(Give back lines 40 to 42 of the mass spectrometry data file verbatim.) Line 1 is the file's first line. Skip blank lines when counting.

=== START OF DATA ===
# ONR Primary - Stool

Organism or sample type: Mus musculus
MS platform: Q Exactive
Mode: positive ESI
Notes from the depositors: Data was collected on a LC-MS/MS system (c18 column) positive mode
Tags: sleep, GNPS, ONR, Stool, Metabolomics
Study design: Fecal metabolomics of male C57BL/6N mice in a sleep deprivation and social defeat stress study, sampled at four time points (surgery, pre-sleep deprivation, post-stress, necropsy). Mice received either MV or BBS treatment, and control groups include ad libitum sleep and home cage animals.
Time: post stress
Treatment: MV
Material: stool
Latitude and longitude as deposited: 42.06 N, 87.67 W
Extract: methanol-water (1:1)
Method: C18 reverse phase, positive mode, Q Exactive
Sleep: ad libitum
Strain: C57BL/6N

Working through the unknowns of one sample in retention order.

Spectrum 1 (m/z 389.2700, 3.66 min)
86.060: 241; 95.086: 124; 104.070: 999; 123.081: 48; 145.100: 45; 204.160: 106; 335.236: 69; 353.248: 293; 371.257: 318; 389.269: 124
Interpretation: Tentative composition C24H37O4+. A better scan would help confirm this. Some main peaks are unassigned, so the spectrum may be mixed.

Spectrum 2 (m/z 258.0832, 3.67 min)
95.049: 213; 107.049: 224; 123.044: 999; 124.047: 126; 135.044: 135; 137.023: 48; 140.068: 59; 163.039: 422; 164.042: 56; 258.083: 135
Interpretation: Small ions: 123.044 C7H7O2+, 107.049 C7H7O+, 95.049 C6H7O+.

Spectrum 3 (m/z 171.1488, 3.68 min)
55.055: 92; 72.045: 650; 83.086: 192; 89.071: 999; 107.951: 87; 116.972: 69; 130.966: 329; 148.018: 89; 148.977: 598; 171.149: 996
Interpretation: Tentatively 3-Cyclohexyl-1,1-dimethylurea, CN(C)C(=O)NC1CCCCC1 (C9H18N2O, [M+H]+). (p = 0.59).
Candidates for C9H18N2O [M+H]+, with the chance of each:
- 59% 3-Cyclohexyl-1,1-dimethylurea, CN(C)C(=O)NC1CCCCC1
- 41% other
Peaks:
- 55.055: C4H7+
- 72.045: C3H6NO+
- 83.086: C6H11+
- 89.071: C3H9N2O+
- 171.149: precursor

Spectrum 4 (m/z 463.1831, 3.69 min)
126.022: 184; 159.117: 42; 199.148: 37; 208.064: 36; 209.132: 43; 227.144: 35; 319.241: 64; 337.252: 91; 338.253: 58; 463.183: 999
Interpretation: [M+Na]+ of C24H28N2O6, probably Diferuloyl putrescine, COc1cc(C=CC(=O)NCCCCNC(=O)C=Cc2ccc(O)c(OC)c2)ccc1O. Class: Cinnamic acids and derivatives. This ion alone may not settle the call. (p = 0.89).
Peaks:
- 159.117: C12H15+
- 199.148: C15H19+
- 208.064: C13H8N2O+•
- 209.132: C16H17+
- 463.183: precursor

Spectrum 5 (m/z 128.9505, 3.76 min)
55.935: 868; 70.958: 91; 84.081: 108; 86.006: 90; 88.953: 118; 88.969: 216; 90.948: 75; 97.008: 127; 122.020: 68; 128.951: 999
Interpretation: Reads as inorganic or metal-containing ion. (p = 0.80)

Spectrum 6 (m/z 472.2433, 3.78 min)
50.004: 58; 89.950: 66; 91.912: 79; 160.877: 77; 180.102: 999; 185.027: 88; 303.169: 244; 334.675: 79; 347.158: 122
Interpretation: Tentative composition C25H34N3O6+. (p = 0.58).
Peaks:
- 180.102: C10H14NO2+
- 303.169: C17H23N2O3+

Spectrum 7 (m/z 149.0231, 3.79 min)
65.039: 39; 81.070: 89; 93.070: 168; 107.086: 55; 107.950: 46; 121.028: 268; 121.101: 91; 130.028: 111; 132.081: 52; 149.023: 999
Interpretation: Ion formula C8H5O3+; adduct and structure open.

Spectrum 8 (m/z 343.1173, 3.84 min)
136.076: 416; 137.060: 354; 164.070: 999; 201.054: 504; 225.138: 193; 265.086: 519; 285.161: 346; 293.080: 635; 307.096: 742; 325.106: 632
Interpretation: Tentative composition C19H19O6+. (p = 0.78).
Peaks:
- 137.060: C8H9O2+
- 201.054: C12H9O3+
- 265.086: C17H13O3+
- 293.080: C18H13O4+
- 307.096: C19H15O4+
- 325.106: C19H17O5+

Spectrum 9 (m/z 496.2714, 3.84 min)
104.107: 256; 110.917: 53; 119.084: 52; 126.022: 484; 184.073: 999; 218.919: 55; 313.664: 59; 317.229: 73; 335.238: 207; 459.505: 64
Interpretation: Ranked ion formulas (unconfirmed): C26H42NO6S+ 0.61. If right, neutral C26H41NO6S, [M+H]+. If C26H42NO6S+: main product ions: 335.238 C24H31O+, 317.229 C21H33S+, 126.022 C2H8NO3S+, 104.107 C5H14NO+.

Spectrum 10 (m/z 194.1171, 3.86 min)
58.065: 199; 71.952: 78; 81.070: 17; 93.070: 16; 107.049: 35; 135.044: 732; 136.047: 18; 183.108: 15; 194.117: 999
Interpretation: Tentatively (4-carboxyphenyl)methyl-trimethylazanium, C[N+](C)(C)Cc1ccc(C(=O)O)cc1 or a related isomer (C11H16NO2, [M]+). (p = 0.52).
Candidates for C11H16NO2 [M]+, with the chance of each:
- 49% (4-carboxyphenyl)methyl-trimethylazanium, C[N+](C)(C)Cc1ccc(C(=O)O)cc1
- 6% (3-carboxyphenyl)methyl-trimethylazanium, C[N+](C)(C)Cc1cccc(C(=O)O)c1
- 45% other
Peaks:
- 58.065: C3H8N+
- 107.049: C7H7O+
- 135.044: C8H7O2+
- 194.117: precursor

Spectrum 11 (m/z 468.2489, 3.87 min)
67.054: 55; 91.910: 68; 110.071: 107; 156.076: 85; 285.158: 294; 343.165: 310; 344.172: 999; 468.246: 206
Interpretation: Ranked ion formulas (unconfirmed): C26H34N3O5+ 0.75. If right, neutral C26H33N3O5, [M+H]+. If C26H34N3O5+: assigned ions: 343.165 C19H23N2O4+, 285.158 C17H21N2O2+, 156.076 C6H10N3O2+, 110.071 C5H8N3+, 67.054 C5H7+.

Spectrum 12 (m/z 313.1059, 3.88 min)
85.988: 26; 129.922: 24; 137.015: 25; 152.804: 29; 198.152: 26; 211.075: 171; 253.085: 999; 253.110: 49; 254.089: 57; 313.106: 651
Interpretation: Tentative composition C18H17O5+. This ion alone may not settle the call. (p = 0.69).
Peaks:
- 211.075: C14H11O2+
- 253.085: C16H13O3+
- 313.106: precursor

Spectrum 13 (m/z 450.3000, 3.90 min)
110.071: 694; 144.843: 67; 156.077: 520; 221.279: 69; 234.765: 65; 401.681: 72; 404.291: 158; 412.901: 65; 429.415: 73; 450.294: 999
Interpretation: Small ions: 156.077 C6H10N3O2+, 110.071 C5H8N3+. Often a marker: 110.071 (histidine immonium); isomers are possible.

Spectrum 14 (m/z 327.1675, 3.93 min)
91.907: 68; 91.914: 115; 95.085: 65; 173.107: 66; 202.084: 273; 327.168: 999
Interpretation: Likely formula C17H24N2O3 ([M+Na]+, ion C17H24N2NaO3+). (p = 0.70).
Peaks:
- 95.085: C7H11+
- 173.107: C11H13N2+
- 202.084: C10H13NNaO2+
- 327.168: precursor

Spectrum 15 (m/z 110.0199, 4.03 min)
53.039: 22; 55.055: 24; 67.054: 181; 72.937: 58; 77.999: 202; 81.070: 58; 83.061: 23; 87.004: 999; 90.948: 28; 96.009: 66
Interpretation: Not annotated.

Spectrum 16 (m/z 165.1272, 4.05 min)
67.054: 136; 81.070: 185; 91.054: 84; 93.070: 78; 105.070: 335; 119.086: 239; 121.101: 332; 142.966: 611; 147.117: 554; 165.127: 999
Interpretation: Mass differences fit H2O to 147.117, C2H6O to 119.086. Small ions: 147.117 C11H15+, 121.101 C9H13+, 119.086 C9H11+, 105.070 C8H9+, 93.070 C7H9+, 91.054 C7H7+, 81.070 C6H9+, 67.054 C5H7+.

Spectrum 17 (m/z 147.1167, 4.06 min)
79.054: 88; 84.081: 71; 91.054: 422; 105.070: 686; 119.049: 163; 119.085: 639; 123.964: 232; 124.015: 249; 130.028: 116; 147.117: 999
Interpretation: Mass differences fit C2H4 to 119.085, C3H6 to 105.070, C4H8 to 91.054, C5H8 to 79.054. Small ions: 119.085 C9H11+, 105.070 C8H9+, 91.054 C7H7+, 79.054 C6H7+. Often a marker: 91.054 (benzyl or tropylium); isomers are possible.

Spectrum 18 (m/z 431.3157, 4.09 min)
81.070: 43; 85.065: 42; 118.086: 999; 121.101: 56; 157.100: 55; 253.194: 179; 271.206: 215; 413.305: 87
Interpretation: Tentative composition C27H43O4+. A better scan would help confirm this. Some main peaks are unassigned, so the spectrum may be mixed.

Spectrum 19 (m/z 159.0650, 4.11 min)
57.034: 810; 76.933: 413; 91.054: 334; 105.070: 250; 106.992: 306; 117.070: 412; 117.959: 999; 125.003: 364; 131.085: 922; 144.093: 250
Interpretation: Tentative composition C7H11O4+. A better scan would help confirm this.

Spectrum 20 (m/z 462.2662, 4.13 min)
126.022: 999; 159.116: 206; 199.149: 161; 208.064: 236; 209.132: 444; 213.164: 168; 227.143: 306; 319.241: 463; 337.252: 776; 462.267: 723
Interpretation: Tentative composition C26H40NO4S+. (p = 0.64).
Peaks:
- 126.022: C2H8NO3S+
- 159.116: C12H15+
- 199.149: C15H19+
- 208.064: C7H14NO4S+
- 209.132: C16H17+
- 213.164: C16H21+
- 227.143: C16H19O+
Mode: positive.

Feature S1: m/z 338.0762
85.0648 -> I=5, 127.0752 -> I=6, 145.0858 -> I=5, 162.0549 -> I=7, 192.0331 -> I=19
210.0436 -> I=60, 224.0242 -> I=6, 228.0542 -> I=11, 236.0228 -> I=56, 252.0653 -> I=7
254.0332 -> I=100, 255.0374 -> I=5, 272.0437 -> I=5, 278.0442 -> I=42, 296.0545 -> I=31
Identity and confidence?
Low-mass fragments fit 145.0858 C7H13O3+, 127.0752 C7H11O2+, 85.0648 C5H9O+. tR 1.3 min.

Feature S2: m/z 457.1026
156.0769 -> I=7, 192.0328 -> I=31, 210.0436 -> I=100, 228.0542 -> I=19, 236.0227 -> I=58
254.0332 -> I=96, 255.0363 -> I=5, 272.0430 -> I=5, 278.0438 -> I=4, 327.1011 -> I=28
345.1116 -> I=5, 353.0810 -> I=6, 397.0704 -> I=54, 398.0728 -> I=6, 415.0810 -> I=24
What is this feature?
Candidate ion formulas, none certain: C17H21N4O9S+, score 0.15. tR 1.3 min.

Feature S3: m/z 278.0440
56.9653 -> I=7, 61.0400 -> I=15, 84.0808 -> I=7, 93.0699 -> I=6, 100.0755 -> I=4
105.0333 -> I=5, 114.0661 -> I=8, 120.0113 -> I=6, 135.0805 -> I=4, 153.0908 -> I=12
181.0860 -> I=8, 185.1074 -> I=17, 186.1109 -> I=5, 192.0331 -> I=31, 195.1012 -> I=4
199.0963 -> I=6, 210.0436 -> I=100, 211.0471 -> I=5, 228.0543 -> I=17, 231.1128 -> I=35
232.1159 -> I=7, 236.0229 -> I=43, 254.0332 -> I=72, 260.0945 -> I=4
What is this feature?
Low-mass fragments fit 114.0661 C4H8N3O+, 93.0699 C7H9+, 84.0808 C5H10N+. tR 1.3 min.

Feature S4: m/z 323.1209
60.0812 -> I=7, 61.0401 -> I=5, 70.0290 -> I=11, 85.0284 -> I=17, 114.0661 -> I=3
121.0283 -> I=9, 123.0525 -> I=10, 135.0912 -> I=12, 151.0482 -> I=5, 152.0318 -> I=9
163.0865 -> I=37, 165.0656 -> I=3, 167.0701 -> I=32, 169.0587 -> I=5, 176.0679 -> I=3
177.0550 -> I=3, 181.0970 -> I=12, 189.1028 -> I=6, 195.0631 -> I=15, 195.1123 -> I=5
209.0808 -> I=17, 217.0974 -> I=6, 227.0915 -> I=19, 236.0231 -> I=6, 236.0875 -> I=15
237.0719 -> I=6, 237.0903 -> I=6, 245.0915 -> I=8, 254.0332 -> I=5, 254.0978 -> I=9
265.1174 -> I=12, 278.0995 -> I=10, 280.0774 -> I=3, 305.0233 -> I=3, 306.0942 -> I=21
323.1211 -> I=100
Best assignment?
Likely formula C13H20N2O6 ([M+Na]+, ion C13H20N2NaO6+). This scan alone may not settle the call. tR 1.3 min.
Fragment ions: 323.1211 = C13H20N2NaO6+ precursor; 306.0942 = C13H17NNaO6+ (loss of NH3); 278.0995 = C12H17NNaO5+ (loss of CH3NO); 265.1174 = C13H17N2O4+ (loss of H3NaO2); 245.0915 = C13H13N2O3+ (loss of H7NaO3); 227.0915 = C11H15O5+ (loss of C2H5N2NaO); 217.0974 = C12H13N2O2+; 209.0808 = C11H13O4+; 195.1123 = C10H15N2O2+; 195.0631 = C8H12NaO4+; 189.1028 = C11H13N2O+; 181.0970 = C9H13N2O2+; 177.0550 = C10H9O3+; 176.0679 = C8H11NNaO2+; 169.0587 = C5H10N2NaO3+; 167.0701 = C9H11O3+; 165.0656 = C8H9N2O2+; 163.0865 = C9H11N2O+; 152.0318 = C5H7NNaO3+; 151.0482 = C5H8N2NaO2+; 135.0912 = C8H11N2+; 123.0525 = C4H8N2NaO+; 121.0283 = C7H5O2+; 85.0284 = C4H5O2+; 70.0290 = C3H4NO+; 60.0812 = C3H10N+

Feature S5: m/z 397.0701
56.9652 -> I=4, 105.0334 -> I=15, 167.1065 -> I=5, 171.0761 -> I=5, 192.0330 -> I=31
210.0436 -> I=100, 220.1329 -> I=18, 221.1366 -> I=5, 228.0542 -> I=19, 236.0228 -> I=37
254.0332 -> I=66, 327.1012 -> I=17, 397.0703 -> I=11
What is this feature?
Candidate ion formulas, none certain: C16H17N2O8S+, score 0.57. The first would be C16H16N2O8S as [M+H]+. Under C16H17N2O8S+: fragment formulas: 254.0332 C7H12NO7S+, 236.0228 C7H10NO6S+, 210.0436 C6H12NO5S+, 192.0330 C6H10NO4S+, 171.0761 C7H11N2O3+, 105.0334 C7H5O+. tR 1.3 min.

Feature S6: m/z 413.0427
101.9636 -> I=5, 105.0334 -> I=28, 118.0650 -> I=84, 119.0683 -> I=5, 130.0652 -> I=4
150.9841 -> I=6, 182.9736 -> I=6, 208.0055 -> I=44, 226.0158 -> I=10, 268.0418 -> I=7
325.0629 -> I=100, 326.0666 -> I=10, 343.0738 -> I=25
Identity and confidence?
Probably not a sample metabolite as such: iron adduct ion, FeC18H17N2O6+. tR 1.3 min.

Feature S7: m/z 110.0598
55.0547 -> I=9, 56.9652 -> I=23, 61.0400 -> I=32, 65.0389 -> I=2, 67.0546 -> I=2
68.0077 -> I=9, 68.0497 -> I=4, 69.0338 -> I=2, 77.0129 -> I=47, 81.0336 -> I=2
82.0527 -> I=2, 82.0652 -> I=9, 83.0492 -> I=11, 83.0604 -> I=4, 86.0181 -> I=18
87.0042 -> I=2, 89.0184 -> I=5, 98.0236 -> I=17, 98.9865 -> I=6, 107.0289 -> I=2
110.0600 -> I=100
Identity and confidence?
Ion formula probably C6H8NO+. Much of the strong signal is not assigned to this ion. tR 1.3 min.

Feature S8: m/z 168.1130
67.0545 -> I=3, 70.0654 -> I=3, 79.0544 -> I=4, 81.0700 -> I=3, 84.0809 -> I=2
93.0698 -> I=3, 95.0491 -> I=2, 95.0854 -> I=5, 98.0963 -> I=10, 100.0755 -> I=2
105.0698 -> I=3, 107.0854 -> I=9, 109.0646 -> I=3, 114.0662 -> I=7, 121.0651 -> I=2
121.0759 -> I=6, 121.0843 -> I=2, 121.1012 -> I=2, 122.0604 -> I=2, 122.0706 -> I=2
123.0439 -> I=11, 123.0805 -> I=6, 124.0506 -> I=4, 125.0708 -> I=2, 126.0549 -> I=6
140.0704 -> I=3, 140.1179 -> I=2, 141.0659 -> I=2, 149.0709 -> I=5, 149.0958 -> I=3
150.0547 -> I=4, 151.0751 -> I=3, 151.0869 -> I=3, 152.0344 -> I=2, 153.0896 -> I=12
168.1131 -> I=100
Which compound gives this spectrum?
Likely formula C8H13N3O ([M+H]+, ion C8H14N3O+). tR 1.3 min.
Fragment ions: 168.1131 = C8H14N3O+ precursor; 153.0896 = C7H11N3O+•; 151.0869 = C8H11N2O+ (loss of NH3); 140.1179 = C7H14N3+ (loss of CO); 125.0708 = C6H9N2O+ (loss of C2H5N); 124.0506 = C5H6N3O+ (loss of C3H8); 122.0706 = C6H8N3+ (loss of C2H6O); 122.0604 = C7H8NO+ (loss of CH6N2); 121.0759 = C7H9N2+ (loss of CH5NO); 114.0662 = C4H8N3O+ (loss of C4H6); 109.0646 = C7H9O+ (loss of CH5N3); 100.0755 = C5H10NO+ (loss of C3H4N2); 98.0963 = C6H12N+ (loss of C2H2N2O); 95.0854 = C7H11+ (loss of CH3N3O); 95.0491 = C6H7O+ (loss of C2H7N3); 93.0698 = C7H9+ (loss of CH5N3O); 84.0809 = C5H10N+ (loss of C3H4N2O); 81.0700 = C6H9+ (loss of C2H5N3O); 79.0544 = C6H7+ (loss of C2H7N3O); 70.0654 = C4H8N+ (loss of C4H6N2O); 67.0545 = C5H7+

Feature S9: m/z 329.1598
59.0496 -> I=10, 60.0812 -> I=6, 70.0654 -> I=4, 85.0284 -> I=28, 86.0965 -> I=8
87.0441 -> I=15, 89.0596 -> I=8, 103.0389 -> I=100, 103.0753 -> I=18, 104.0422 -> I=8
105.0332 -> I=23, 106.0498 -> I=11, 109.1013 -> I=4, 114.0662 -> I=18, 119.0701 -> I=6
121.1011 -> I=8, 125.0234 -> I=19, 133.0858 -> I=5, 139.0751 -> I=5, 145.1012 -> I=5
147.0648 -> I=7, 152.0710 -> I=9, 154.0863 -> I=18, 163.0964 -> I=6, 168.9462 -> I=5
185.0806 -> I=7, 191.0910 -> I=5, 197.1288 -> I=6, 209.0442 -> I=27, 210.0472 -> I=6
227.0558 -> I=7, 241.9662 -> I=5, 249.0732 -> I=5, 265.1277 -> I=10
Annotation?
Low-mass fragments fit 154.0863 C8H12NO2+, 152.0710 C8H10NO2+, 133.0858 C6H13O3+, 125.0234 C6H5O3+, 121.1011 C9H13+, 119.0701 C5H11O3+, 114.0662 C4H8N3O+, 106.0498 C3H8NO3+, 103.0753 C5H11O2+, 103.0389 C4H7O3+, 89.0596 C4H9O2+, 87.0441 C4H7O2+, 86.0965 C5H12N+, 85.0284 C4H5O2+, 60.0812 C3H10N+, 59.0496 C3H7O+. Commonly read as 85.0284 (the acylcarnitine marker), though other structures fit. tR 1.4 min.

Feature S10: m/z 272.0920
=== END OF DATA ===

- 199.148: C15H19+
- 208.064: C13H8N2O+•
- 209.132: C16H17+